It’s beginning to look a lot like the end of Christmas. While the calendar may say December 26th, plenty of yuletide remains for studio execs as we still have a week more of the Twelve Days of Box Office.
The 12 Days of Box Office: Day 4
By David Mumpower
December 26, 2016
What have we learned thus far? People like Star Wars and singing animated characters.
Okay, this hasn’t been the most surprising of box office years, and the holiday season has behaved similarly. Still, there’s a lot to parse through, so let’s get started with Christmas weekend holiday box office analysis.
Finishing in first place at the box office, in Christmas merchandise sales, and in your hearts is Star Wars. Rogue One: A Star Wars Story, the latest offering in the 40-year-old franchise (oh yeah, you’re *old*), absolutely eviscerated the competition this weekend just as it did the weekend before. The Rogue One weekend estimate is $64.4 million, raising its domestic total to $286.4 million.
In terms of weekend behavior, Rogue One started the weekend with $22.8 million, fell 33% on Christmas Eve to $15.3 million due to the anti-holiday, and then jumped 71% to $26.3 million yesterday. Since we’re dealing with four-day estimates, too, Disney also projects $31.7 million today, which would bring its total domestic take to $318.1 million. Assuming that’s accurate, after only ten days in theaters, it’s already the ninth largest North American release of 2016, and it should soar to number three in a matter of days.
In terms of weekend drop, it fell 58%, which is quite respectable for a $155.1 million opener. Holiday inflation didn’t artificially hold it up, either. If anything, Saturday hurt more than helped. Disney rolled the dice a bit with a standalone Star Wars story, and they have to be pleased with the results. Globally, it’s at $555.5 million (I swear) against a $200 million budget. That $4 billion acquisition of Lucasfilm should be studied in college business classes for decades to come.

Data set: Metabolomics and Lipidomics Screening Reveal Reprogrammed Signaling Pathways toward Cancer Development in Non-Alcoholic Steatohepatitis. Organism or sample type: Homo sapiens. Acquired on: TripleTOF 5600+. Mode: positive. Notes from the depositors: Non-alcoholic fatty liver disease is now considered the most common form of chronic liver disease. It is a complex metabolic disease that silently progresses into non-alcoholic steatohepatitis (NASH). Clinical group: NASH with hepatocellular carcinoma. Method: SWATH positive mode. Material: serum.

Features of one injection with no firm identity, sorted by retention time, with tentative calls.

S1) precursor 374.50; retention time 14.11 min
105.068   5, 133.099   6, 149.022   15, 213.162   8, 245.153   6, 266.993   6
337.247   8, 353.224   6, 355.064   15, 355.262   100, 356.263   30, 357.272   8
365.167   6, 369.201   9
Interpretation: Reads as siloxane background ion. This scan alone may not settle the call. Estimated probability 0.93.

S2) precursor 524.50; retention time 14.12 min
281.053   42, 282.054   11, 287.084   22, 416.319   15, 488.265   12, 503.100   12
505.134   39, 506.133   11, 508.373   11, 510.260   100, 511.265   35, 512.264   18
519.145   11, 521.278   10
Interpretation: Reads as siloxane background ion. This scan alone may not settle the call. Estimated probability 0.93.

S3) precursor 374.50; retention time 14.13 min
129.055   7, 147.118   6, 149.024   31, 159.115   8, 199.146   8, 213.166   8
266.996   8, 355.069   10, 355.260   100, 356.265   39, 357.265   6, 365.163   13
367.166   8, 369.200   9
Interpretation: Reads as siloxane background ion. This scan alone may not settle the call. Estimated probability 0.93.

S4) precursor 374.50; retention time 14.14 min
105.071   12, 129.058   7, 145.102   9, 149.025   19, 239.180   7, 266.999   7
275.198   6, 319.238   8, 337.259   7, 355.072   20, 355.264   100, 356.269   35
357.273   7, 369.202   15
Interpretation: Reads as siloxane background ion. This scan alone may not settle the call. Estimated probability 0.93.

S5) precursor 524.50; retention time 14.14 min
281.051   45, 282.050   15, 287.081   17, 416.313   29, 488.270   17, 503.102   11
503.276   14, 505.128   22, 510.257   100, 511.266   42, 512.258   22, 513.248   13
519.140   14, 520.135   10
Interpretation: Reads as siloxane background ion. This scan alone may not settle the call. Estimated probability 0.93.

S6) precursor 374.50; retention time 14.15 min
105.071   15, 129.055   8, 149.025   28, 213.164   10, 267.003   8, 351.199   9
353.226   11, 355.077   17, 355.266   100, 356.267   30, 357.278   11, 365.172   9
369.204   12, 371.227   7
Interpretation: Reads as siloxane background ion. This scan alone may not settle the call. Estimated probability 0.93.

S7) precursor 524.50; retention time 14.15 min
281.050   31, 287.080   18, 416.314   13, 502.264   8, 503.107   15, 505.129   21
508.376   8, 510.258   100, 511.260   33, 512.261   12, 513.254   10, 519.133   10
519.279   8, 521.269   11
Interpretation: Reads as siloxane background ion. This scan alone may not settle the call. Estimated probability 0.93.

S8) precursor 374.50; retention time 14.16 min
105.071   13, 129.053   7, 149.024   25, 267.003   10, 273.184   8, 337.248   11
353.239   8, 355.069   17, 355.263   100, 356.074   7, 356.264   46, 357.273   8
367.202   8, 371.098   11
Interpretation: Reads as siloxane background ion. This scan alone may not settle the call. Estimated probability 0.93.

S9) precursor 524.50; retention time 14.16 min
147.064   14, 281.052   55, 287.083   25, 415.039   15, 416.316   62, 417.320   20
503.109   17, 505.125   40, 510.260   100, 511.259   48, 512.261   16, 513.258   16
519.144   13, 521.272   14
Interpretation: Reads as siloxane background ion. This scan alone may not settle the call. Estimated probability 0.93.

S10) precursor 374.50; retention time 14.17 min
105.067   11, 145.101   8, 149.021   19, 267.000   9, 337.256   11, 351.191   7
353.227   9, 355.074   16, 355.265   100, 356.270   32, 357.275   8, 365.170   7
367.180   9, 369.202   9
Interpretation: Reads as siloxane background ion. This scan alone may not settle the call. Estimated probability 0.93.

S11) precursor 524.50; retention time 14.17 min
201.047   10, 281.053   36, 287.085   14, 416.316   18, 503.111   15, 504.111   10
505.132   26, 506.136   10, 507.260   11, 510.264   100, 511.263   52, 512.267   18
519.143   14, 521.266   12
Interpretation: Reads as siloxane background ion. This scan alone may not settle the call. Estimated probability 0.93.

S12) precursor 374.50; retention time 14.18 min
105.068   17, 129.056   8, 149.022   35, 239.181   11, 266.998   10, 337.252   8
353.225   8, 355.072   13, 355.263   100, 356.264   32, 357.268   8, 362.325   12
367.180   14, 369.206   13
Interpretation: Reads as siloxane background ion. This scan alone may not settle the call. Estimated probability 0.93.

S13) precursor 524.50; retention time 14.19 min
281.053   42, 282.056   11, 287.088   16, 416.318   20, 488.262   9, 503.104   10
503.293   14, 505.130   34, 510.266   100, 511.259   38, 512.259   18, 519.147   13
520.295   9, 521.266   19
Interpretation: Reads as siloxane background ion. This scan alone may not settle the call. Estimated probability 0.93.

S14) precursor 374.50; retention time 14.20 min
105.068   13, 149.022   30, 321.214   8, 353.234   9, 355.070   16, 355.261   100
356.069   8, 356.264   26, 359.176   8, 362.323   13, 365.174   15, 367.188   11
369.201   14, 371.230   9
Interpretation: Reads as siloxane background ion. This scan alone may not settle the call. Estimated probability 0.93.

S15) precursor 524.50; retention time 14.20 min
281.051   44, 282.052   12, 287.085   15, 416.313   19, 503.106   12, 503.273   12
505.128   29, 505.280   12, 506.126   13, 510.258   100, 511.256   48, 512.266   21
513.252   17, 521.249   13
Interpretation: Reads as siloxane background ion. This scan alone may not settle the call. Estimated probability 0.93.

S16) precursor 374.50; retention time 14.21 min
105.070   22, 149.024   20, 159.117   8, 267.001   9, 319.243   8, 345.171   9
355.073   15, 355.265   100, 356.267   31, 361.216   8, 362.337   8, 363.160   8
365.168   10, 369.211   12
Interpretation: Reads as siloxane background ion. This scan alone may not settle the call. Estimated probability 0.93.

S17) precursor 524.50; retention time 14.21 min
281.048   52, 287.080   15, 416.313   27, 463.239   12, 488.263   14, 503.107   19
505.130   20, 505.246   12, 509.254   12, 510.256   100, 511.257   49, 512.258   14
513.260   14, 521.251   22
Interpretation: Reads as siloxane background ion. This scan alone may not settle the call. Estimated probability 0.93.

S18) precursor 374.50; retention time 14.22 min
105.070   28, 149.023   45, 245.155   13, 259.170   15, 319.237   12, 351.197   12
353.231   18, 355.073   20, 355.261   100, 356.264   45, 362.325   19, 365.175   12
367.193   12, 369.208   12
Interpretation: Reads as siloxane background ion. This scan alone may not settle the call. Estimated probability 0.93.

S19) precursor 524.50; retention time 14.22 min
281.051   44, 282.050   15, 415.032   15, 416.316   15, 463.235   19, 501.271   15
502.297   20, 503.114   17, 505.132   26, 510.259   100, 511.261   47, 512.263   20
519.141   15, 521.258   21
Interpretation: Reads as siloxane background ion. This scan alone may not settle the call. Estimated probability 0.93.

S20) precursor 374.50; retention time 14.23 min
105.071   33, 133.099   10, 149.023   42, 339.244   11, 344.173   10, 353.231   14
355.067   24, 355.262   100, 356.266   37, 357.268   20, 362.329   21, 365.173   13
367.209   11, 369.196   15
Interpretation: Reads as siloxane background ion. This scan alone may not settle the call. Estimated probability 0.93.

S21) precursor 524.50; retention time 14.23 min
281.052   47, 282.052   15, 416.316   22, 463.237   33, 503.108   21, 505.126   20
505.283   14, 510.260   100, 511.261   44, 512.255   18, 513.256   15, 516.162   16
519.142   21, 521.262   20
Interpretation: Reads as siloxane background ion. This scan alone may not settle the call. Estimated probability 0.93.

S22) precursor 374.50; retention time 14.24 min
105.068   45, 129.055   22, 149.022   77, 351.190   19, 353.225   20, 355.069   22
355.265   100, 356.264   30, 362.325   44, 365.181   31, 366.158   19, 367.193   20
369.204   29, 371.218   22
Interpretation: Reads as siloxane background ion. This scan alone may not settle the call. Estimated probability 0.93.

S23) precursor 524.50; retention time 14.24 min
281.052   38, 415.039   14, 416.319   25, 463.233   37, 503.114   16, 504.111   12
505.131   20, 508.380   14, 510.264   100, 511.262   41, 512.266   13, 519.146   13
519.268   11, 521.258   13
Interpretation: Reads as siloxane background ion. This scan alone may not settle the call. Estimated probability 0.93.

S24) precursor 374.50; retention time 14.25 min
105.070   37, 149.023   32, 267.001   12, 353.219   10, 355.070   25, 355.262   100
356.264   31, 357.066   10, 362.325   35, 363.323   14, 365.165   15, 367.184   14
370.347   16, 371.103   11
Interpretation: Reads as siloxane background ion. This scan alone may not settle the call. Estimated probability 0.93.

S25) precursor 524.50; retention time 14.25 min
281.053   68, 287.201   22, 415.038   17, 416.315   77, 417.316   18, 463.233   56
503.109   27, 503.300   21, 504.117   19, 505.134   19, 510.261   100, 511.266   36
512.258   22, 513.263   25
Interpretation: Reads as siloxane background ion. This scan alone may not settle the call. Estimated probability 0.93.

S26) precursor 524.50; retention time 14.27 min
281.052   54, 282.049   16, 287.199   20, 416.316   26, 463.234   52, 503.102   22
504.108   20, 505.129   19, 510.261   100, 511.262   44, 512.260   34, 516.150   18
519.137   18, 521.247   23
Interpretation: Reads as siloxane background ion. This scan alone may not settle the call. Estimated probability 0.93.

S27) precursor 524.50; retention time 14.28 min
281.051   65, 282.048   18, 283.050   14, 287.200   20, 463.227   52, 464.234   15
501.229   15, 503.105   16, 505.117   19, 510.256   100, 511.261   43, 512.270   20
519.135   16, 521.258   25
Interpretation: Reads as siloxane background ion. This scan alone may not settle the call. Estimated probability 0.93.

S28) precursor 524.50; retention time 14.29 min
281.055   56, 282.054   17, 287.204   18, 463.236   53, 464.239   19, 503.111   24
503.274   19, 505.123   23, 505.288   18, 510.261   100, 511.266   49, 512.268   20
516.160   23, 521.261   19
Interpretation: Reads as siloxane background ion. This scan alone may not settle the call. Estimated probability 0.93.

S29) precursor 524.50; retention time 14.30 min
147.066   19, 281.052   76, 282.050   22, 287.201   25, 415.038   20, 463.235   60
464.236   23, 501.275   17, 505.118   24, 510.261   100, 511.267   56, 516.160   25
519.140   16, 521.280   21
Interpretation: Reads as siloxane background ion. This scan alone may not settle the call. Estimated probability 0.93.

Out of the four “new” releases over the past few days, the only true success story was Sing, the latest film from the team that brought Minions into your lives. A cheap excuse to animate songs like Baby Got Back as anthropomorphic animal karaoke, Sing hit all the right notes with consumers from day one on. It started with $20.6 million on its first two weekdays and has now grossed $35.3 million over the weekend.
Universal is also projecting $20.8 million today, which would give the film a whopping $76.7 million after six days in theaters. With an A Cinemascore, there’s plenty of cause for optimism about legs/return business. Sing is also 72% fresh at Rotten Tomatoes, which is almost as good as the other three major new releases in combination. It…wasn’t a good week for Hollywood.
Illumination Entertainment is extraordinarily good at delivering populist films with low production costs, and this one is no exception, costing only $75 million. Ignoring ancillary merchandising revenue, it’ll be in the black by the start of 2017. It’s also earned $17.3 million internationally, which does make me wonder how Sir Mix-a-Lot lyrics translate in Taiwanese.
Speaking of the other three new releases, let’s pull off the Band-Aid quickly. Passengers is the “winner” by finishing in third place over the holiday. Its three-day estimate of $14.9 million brings its domestic total up to $22.2 million, which may be enough to pay for the salaries of Jennifer Lawrence and Chris Pratt. Sony is ambitiously projected $8.3 million for today, and the rest of the holiday week should boost it enough that its $110 million budget won’t look nightmarish, just bad. Then again, the Rotten Tomatoes score of 32% in combination with the B Cinemascore will keep Sony execs up at night. This one won’t be remembered fondly.